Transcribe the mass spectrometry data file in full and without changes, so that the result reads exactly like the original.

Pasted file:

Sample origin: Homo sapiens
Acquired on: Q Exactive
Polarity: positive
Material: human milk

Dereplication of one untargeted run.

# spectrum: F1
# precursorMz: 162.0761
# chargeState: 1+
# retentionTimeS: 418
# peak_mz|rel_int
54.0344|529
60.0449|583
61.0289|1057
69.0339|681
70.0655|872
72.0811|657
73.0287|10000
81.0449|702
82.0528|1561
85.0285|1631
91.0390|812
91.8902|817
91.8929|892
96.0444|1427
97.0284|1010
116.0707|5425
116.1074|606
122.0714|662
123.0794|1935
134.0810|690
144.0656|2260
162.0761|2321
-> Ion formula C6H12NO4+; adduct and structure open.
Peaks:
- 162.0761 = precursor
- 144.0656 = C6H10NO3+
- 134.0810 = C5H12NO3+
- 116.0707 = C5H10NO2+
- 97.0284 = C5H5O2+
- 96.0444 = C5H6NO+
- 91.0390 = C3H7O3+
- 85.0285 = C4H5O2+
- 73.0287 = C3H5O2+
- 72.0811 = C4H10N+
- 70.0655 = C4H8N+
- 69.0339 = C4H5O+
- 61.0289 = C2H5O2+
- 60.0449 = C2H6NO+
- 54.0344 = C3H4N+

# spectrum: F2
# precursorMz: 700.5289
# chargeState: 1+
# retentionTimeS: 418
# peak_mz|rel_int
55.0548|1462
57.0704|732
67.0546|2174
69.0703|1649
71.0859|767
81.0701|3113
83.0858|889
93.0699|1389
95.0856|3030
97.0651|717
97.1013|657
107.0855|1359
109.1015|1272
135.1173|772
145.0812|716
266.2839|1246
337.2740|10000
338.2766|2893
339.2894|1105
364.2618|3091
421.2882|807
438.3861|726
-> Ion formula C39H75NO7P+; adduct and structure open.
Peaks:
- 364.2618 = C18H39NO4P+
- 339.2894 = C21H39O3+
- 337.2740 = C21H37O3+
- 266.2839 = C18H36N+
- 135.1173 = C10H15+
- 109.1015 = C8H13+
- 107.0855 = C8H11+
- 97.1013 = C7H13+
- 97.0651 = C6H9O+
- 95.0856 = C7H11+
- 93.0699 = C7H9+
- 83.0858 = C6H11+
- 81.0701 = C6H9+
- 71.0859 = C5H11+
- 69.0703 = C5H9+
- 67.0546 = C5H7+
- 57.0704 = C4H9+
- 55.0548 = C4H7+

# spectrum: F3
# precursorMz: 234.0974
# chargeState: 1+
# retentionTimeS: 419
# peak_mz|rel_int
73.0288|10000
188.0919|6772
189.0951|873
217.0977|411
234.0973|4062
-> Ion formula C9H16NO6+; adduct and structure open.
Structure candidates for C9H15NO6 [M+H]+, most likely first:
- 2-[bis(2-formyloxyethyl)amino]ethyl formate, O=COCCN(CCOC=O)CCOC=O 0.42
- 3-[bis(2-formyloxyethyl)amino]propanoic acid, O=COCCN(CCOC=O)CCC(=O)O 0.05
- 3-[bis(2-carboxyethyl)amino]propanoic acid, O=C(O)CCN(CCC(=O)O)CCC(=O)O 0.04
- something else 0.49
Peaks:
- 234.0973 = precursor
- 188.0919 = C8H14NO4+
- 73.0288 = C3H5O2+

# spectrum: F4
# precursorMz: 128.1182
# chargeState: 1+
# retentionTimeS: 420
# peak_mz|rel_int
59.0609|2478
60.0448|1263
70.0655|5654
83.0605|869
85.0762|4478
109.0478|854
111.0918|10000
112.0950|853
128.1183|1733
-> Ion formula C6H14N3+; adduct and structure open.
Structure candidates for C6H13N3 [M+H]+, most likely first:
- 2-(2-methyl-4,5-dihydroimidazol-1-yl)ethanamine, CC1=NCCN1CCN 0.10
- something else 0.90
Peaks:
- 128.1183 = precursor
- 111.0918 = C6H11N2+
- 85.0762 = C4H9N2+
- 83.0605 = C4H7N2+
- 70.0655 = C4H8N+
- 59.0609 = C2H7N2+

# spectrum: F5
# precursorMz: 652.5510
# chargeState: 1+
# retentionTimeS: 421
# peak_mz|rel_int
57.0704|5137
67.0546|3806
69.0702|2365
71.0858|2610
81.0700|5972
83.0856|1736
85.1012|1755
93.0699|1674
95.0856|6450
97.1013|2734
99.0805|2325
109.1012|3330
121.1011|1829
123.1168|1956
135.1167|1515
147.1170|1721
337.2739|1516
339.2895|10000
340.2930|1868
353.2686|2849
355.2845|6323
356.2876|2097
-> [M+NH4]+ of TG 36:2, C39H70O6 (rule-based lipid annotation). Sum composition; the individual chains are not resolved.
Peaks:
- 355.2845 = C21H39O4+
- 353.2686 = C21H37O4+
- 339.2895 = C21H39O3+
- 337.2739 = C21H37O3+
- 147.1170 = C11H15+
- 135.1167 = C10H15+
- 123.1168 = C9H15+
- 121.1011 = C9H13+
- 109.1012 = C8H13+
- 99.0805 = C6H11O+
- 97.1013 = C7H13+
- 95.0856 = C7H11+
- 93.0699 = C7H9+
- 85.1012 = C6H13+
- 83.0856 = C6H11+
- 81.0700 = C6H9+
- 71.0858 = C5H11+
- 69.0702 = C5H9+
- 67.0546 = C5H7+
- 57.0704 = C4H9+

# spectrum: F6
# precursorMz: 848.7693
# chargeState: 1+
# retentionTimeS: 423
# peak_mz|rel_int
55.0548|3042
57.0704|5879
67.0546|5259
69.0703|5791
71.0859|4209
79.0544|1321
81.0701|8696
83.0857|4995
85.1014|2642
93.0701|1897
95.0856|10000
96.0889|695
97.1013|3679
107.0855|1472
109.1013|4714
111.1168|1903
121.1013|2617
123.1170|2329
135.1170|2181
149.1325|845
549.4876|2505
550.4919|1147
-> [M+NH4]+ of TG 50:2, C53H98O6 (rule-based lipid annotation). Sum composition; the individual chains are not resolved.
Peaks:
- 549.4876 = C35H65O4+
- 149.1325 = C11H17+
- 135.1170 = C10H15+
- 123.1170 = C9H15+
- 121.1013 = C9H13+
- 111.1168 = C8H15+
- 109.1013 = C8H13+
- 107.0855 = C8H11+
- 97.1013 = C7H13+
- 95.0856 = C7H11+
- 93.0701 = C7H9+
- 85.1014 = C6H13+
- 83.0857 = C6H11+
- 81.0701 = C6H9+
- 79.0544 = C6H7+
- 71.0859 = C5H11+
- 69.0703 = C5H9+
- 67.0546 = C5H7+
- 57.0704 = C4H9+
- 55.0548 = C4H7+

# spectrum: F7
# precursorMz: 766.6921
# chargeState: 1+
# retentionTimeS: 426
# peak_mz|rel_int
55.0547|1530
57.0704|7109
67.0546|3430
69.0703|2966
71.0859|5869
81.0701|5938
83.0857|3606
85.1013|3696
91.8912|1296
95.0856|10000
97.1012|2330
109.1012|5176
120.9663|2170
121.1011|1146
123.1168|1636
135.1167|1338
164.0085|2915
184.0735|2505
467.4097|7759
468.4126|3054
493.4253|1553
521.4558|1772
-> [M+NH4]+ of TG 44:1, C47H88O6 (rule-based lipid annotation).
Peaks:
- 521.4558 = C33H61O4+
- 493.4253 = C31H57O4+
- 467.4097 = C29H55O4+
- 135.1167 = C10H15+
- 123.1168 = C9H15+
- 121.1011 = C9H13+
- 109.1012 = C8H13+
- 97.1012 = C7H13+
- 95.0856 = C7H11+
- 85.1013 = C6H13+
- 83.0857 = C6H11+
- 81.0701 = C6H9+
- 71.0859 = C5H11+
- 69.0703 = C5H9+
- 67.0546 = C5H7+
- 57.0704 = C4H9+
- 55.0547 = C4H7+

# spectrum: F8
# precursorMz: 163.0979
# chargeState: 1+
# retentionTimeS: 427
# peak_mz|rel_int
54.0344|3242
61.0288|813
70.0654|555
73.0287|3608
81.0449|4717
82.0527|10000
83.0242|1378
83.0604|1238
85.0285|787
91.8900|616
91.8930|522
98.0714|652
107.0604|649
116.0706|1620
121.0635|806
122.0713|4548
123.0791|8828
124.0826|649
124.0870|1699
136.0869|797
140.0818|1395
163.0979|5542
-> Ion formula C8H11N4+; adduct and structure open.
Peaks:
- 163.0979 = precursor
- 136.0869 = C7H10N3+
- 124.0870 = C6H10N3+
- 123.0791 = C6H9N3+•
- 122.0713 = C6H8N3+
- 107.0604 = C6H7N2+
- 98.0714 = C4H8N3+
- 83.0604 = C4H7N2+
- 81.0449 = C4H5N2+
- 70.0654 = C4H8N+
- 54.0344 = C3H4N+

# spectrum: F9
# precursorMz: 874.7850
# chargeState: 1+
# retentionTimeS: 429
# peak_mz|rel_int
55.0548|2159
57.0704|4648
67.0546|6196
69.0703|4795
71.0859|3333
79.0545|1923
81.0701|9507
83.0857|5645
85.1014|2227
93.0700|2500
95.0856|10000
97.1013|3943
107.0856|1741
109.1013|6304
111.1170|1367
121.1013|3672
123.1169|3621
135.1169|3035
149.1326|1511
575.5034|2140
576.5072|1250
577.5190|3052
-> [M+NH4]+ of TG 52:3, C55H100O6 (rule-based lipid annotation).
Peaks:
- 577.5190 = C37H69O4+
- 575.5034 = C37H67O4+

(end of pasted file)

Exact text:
Sample origin: Homo sapiens
Acquired on: Q Exactive
Polarity: positive
Material: human milk

Dereplication of one untargeted run.

# spectrum: F1
# precursorMz: 162.0761
# chargeState: 1+
# retentionTimeS: 418
# peak_mz|rel_int
54.0344|529
60.0449|583
61.0289|1057
69.0339|681
70.0655|872
72.0811|657
73.0287|10000
81.0449|702
82.0528|1561
85.0285|1631
91.0390|812
91.8902|817
91.8929|892
96.0444|1427
97.0284|1010
116.0707|5425
116.1074|606
122.0714|662
123.0794|1935
134.0810|690
144.0656|2260
162.0761|2321
-> Ion formula C6H12NO4+; adduct and structure open.
Peaks:
- 162.0761 = precursor
- 144.0656 = C6H10NO3+
- 134.0810 = C5H12NO3+
- 116.0707 = C5H10NO2+
- 97.0284 = C5H5O2+
- 96.0444 = C5H6NO+
- 91.0390 = C3H7O3+
- 85.0285 = C4H5O2+
- 73.0287 = C3H5O2+
- 72.0811 = C4H10N+
- 70.0655 = C4H8N+
- 69.0339 = C4H5O+
- 61.0289 = C2H5O2+
- 60.0449 = C2H6NO+
- 54.0344 = C3H4N+

# spectrum: F2
# precursorMz: 700.5289
# chargeState: 1+
# retentionTimeS: 418
# peak_mz|rel_int
55.0548|1462
57.0704|732
67.0546|2174
69.0703|1649
71.0859|767
81.0701|3113
83.0858|889
93.0699|1389
95.0856|3030
97.0651|717
97.1013|657
107.0855|1359
109.1015|1272
135.1173|772
145.0812|716
266.2839|1246
337.2740|10000
338.2766|2893
339.2894|1105
364.2618|3091
421.2882|807
438.3861|726
-> Ion formula C39H75NO7P+; adduct and structure open.
Peaks:
- 364.2618 = C18H39NO4P+
- 339.2894 = C21H39O3+
- 337.2740 = C21H37O3+
- 266.2839 = C18H36N+
- 135.1173 = C10H15+
- 109.1015 = C8H13+
- 107.0855 = C8H11+
- 97.1013 = C7H13+
- 97.0651 = C6H9O+
- 95.0856 = C7H11+
- 93.0699 = C7H9+
- 83.0858 = C6H11+
- 81.0701 = C6H9+
- 71.0859 = C5H11+
- 69.0703 = C5H9+
- 67.0546 = C5H7+
- 57.0704 = C4H9+
- 55.0548 = C4H7+

# spectrum: F3
# precursorMz: 234.0974
# chargeState: 1+
# retentionTimeS: 419
# peak_mz|rel_int
73.0288|10000
188.0919|6772
189.0951|873
217.0977|411
234.0973|4062
-> Ion formula C9H16NO6+; adduct and structure open.
Structure candidates for C9H15NO6 [M+H]+, most likely first:
- 2-[bis(2-formyloxyethyl)amino]ethyl formate, O=COCCN(CCOC=O)CCOC=O 0.42
- 3-[bis(2-formyloxyethyl)amino]propanoic acid, O=COCCN(CCOC=O)CCC(=O)O 0.05
- 3-[bis(2-carboxyethyl)amino]propanoic acid, O=C(O)CCN(CCC(=O)O)CCC(=O)O 0.04
- something else 0.49
Peaks:
- 234.0973 = precursor
- 188.0919 = C8H14NO4+
- 73.0288 = C3H5O2+

# spectrum: F4
# precursorMz: 128.1182
# chargeState: 1+
# retentionTimeS: 420
# peak_mz|rel_int
59.0609|2478
60.0448|1263
70.0655|5654
83.0605|869
85.0762|4478
109.0478|854
111.0918|10000
112.0950|853
128.1183|1733
-> Ion formula C6H14N3+; adduct and structure open.
Structure candidates for C6H13N3 [M+H]+, most likely first:
- 2-(2-methyl-4,5-dihydroimidazol-1-yl)ethanamine, CC1=NCCN1CCN 0.10
- something else 0.90
Peaks:
- 128.1183 = precursor
- 111.0918 = C6H11N2+
- 85.0762 = C4H9N2+
- 83.0605 = C4H7N2+
- 70.0655 = C4H8N+
- 59.0609 = C2H7N2+

# spectrum: F5
# precursorMz: 652.5510
# chargeState: 1+
# retentionTimeS: 421
# peak_mz|rel_int
57.0704|5137
67.0546|3806
69.0702|2365
71.0858|2610
81.0700|5972
83.0856|1736
85.1012|1755
93.0699|1674
95.0856|6450
97.1013|2734
99.0805|2325
109.1012|3330
121.1011|1829
123.1168|1956
135.1167|1515
147.1170|1721
337.2739|1516
339.2895|10000
340.2930|1868
353.2686|2849
355.2845|6323
356.2876|2097
-> [M+NH4]+ of TG 36:2, C39H70O6 (rule-based lipid annotation). Sum composition; the individual chains are not resolved.
Peaks:
- 355.2845 = C21H39O4+
- 353.2686 = C21H37O4+
- 339.2895 = C21H39O3+
- 337.2739 = C21H37O3+
- 147.1170 = C11H15+
- 135.1167 = C10H15+
- 123.1168 = C9H15+
- 121.1011 = C9H13+
- 109.1012 = C8H13+
- 99.0805 = C6H11O+
- 97.1013 = C7H13+
- 95.0856 = C7H11+
- 93.0699 = C7H9+
- 85.1012 = C6H13+
- 83.0856 = C6H11+
- 81.0700 = C6H9+
- 71.0858 = C5H11+
- 69.0702 = C5H9+
- 67.0546 = C5H7+
- 57.0704 = C4H9+

# spectrum: F6
# precursorMz: 848.7693
# chargeState: 1+
# retentionTimeS: 423
# peak_mz|rel_int
55.0548|3042
57.0704|5879
67.0546|5259
69.0703|5791
71.0859|4209
79.0544|1321
81.0701|8696
83.0857|4995
85.1014|2642
93.0701|1897
95.0856|10000
96.0889|695
97.1013|3679
107.0855|1472
109.1013|4714
111.1168|1903
121.1013|2617
123.1170|2329
135.1170|2181
149.1325|845
549.4876|2505
550.4919|1147
-> [M+NH4]+ of TG 50:2, C53H98O6 (rule-based lipid annotation). Sum composition; the individual chains are not resolved.
Peaks:
- 549.4876 = C35H65O4+
- 149.1325 = C11H17+
- 135.1170 = C10H15+
- 123.1170 = C9H15+
- 121.1013 = C9H13+
- 111.1168 = C8H15+
- 109.1013 = C8H13+
- 107.0855 = C8H11+
- 97.1013 = C7H13+
- 95.0856 = C7H11+
- 93.0701 = C7H9+
- 85.1014 = C6H13+
- 83.0857 = C6H11+
- 81.0701 = C6H9+
- 79.0544 = C6H7+
- 71.0859 = C5H11+
- 69.0703 = C5H9+
- 67.0546 = C5H7+
- 57.0704 = C4H9+
- 55.0548 = C4H7+

# spectrum: F7
# precursorMz: 766.6921
# chargeState: 1+
# retentionTimeS: 426
# peak_mz|rel_int
55.0547|1530
57.0704|7109
67.0546|3430
69.0703|2966
71.0859|5869
81.0701|5938
83.0857|3606
85.1013|3696
91.8912|1296
95.0856|10000
97.1012|2330
109.1012|5176
120.9663|2170
121.1011|1146
123.1168|1636
135.1167|1338
164.0085|2915
184.0735|2505
467.4097|7759
468.4126|3054
493.4253|1553
521.4558|1772
-> [M+NH4]+ of TG 44:1, C47H88O6 (rule-based lipid annotation).
Peaks:
- 521.4558 = C33H61O4+
- 493.4253 = C31H57O4+
- 467.4097 = C29H55O4+
- 135.1167 = C10H15+
- 123.1168 = C9H15+
- 121.1011 = C9H13+
- 109.1012 = C8H13+
- 97.1012 = C7H13+
- 95.0856 = C7H11+
- 85.1013 = C6H13+
- 83.0857 = C6H11+
- 81.0701 = C6H9+
- 71.0859 = C5H11+
- 69.0703 = C5H9+
- 67.0546 = C5H7+
- 57.0704 = C4H9+
- 55.0547 = C4H7+

# spectrum: F8
# precursorMz: 163.0979
# chargeState: 1+
# retentionTimeS: 427
# peak_mz|rel_int
54.0344|3242
61.0288|813
70.0654|555
73.0287|3608
81.0449|4717
82.0527|10000
83.0242|1378
83.0604|1238
85.0285|787
91.8900|616
91.8930|522
98.0714|652
107.0604|649
116.0706|1620
121.0635|806
122.0713|4548
123.0791|8828
124.0826|649
124.0870|1699
136.0869|797
140.0818|1395
163.0979|5542
-> Ion formula C8H11N4+; adduct and structure open.
Peaks:
- 163.0979 = precursor
- 136.0869 = C7H10N3+
- 124.0870 = C6H10N3+
- 123.0791 = C6H9N3+•
- 122.0713 = C6H8N3+
- 107.0604 = C6H7N2+
- 98.0714 = C4H8N3+
- 83.0604 = C4H7N2+
- 81.0449 = C4H5N2+
- 70.0654 = C4H8N+
- 54.0344 = C3H4N+

# spectrum: F9
# precursorMz: 874.7850
# chargeState: 1+
# retentionTimeS: 429
# peak_mz|rel_int
55.0548|2159
57.0704|4648
67.0546|6196
69.0703|4795
71.0859|3333
79.0545|1923
81.0701|9507
83.0857|5645
85.1014|2227
93.0700|2500
95.0856|10000
97.1013|3943
107.0856|1741
109.1013|6304
111.1170|1367
121.1013|3672
123.1169|3621
135.1169|3035
149.1326|1511
575.5034|2140
576.5072|1250
577.5190|3052
-> [M+NH4]+ of TG 52:3, C55H100O6 (rule-based lipid annotation).
Peaks:
- 577.5190 = C37H69O4+
- 575.5034 = C37H67O4+